Financial advisers were required to have complied with Regulation Best Interest by June 30, 2020. Although no compliance deadlines were pushed back due to COVID-19, some leniency is afoot.
According to InvestmentNews, FINRA officials’ initial reviews on the new Securities and Exchange Commission rules will focus on whether your firm has policies, procedures, and training in place to show “good faith efforts” that you’re making moves to comply.
In the July 8 article “FINRA Officials Delineate ‘Good Faith’ Efforts to Comply with Reg BI,” InvestmentNews reported that FINRA isn’t going to be looking at whether firms did everything perfectly.
“We’re looking to see do they understand the obligations, and do they make a good faith effort to implement the changes that needed to be made and incorporate those in their policies, procedures, and training,” the article quoted Jim Wrona, FINRA vice president and associate general counsel as saying in a FINRA podcast available at finra.org/media-center/finra-unscripted/reg-best-interest-implementation.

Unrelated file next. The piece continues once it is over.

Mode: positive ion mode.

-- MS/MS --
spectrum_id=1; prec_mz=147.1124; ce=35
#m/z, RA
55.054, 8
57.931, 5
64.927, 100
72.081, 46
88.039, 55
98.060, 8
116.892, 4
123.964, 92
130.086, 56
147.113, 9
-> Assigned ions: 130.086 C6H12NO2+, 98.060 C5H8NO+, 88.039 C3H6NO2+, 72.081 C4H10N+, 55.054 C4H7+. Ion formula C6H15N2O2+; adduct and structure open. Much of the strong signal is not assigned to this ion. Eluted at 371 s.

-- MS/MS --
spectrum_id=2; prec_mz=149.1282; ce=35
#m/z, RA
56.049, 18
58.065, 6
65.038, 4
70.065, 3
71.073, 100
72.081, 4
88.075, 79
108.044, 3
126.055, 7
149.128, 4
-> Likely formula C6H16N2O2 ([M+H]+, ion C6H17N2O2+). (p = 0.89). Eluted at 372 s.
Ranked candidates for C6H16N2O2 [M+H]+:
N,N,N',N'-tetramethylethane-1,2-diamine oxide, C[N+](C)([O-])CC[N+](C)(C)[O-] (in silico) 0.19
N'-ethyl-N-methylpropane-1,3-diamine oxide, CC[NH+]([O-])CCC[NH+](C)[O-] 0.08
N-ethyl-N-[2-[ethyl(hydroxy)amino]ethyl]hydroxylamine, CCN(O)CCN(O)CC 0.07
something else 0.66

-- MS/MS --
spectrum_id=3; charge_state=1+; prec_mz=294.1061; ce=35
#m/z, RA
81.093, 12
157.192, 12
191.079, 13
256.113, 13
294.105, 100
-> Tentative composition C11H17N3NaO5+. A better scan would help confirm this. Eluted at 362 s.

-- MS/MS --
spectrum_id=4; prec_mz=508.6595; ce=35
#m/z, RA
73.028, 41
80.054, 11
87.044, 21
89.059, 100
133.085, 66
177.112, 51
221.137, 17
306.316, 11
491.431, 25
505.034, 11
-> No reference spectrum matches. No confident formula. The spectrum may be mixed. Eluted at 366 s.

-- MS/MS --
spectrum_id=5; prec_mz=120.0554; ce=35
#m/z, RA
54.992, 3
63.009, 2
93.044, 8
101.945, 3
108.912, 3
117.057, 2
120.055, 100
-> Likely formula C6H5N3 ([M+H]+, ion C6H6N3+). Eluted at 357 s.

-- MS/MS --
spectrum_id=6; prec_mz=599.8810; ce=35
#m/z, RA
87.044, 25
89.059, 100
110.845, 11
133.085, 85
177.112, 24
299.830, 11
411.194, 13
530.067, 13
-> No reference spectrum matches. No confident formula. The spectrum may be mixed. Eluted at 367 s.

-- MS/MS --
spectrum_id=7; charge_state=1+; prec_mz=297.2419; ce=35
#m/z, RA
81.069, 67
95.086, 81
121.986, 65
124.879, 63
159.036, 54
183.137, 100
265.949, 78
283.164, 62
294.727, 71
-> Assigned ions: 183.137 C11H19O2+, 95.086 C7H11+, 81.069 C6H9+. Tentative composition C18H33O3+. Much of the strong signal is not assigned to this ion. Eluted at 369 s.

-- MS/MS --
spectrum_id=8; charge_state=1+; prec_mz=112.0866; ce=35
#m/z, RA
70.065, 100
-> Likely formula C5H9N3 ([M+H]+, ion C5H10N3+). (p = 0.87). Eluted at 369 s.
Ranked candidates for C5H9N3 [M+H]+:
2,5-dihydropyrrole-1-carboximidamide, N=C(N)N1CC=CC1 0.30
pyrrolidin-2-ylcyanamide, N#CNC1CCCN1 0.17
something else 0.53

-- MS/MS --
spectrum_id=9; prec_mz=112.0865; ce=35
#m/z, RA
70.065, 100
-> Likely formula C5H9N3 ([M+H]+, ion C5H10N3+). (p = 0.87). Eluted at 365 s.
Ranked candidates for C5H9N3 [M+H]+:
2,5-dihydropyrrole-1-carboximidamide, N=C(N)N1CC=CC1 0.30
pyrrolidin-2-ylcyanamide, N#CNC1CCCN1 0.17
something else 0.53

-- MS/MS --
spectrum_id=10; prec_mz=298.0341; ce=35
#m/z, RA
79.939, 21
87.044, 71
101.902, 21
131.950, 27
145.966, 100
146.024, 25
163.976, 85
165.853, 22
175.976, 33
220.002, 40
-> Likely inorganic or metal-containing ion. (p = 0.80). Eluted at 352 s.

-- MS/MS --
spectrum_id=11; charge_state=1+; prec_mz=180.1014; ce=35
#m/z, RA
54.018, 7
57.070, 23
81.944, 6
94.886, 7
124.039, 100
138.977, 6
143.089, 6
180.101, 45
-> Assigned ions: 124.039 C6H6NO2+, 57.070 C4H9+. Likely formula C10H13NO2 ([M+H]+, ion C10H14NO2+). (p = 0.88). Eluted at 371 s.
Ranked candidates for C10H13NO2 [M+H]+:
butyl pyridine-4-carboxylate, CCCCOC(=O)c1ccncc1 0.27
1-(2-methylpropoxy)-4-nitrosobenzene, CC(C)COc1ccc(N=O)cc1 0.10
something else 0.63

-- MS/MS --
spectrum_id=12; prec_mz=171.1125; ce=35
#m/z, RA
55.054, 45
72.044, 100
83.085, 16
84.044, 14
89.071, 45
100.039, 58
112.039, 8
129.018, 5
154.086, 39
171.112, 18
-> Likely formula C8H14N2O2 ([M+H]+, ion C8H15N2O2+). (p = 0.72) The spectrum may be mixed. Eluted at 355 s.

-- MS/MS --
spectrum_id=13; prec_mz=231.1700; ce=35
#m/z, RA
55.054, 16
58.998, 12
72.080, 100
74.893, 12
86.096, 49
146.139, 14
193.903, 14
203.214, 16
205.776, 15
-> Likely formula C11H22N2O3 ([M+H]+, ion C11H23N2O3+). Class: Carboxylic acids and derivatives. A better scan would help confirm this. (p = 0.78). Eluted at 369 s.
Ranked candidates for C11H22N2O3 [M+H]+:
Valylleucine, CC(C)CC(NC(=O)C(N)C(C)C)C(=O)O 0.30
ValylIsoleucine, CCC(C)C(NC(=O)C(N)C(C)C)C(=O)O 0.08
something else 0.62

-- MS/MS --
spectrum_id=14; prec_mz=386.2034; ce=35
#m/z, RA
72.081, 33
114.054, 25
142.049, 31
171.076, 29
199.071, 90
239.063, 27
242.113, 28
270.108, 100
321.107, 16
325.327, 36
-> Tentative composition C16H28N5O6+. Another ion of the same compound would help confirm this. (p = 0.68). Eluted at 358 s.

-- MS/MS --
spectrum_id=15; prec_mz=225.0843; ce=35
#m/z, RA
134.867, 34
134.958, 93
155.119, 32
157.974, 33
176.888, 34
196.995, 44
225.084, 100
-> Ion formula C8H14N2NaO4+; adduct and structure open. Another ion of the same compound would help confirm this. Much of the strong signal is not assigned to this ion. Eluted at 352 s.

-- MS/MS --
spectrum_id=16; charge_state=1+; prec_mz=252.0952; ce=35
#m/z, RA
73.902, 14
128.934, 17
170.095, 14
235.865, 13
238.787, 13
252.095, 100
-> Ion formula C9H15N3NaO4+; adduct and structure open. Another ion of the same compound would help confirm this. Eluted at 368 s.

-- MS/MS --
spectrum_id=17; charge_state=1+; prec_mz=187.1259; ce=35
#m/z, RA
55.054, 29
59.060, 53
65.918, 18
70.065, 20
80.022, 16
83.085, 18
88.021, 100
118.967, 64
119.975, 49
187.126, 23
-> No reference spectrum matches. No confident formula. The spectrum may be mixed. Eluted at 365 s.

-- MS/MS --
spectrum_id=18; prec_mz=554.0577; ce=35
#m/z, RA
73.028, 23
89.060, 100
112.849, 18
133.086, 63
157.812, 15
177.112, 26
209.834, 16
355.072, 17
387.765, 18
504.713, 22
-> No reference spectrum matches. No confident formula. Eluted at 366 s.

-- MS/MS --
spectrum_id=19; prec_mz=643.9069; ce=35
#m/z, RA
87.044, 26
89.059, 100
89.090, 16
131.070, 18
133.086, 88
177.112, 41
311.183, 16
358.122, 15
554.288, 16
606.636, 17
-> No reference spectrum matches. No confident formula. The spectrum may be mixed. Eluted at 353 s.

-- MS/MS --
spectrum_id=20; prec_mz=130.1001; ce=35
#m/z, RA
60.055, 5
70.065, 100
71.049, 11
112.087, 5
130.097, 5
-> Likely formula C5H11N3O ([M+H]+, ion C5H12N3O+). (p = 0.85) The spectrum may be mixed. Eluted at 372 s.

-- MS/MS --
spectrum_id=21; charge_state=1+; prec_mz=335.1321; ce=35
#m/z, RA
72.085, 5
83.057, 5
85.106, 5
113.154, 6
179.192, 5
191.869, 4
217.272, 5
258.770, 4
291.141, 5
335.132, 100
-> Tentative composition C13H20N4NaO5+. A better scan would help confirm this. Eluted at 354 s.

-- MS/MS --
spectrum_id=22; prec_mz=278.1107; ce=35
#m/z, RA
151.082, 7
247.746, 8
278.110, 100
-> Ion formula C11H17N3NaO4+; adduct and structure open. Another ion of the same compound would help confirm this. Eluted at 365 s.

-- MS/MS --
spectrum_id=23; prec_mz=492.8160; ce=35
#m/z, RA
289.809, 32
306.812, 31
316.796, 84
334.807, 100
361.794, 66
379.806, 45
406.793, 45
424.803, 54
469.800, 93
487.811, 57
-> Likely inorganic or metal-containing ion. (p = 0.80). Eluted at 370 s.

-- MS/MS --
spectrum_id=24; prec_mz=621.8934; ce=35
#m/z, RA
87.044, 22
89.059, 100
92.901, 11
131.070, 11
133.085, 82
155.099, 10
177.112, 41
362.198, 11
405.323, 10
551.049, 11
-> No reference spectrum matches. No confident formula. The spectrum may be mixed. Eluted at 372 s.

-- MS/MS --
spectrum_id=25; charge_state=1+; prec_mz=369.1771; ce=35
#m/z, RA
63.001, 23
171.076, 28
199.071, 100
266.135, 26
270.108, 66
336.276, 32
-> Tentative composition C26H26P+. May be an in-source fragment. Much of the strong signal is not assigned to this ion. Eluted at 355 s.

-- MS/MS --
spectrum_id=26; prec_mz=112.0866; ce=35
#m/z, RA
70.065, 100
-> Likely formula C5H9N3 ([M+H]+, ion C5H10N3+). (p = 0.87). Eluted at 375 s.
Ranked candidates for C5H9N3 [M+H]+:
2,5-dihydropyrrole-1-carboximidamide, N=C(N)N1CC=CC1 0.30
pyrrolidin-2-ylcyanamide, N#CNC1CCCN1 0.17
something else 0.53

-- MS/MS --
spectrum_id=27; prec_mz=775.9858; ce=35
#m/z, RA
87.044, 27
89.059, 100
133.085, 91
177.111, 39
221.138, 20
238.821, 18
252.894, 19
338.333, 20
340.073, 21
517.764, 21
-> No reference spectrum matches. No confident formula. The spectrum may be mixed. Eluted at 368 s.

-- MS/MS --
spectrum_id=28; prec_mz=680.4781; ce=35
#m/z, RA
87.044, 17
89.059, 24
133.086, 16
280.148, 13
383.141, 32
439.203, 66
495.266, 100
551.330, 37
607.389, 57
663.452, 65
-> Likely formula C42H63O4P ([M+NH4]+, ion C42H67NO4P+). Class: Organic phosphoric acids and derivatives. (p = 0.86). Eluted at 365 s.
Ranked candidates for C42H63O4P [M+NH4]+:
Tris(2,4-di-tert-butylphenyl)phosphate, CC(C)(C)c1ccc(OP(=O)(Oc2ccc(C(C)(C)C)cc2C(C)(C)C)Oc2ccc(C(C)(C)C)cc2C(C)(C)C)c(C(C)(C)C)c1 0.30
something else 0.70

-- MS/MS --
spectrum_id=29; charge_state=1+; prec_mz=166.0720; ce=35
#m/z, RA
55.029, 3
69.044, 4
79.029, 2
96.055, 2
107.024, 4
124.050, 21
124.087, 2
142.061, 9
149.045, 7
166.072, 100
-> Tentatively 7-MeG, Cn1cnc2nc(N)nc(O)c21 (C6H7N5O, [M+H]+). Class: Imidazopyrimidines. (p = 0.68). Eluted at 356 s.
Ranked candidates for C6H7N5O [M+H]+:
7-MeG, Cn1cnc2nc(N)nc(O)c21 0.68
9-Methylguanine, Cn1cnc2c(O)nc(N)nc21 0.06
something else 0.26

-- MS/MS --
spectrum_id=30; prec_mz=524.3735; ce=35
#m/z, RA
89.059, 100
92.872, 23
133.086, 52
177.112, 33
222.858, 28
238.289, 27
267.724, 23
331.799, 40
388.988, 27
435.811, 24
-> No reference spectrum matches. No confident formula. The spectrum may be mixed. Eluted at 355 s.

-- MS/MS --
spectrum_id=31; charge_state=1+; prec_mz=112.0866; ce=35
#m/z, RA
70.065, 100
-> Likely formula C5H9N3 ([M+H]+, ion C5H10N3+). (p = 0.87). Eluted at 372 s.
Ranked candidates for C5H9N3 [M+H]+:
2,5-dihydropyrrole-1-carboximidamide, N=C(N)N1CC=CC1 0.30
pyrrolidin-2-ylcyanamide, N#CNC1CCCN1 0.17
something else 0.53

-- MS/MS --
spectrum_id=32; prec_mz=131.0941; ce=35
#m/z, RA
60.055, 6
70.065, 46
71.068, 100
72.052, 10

The article also reported that the SEC examining firms for Reg BI compliance will not necessarily be standalone reviews; rather, most exams will be lumped into a brokerage’s regular exam.
As of this writing in late July as the exams kicked off, FINRA had filed a rule proposal with the SEC to allow broker-dealers until March 31, 2021 to complete office inspections, temporarily changing FINRA rule 3110. Bob Colby, FINRA’s chief legal officer, was quoted in the July 16 ThinkAdvisor article, “FINRA May Modify Rulebook, Supervision in Light of Virus,” suggesting that the new timeline still might not be enough due to office work disruptions caused by COVID-19.
In 2021, firms need to be prepared for a “harder line approach to looking for compliance,” according to a separate ThinkAdvisor article, “SEC Reg BI, Form CRS Exams to Start in July.”
Meanwhile, FPA has been a vocal critic of Reg BI, asserting that the regulation allows brokers to provide investment advice that amounts to financial planning without the costs and responsibilities of complying with the Investment Advisers Act of 1940. Read more in the cover story.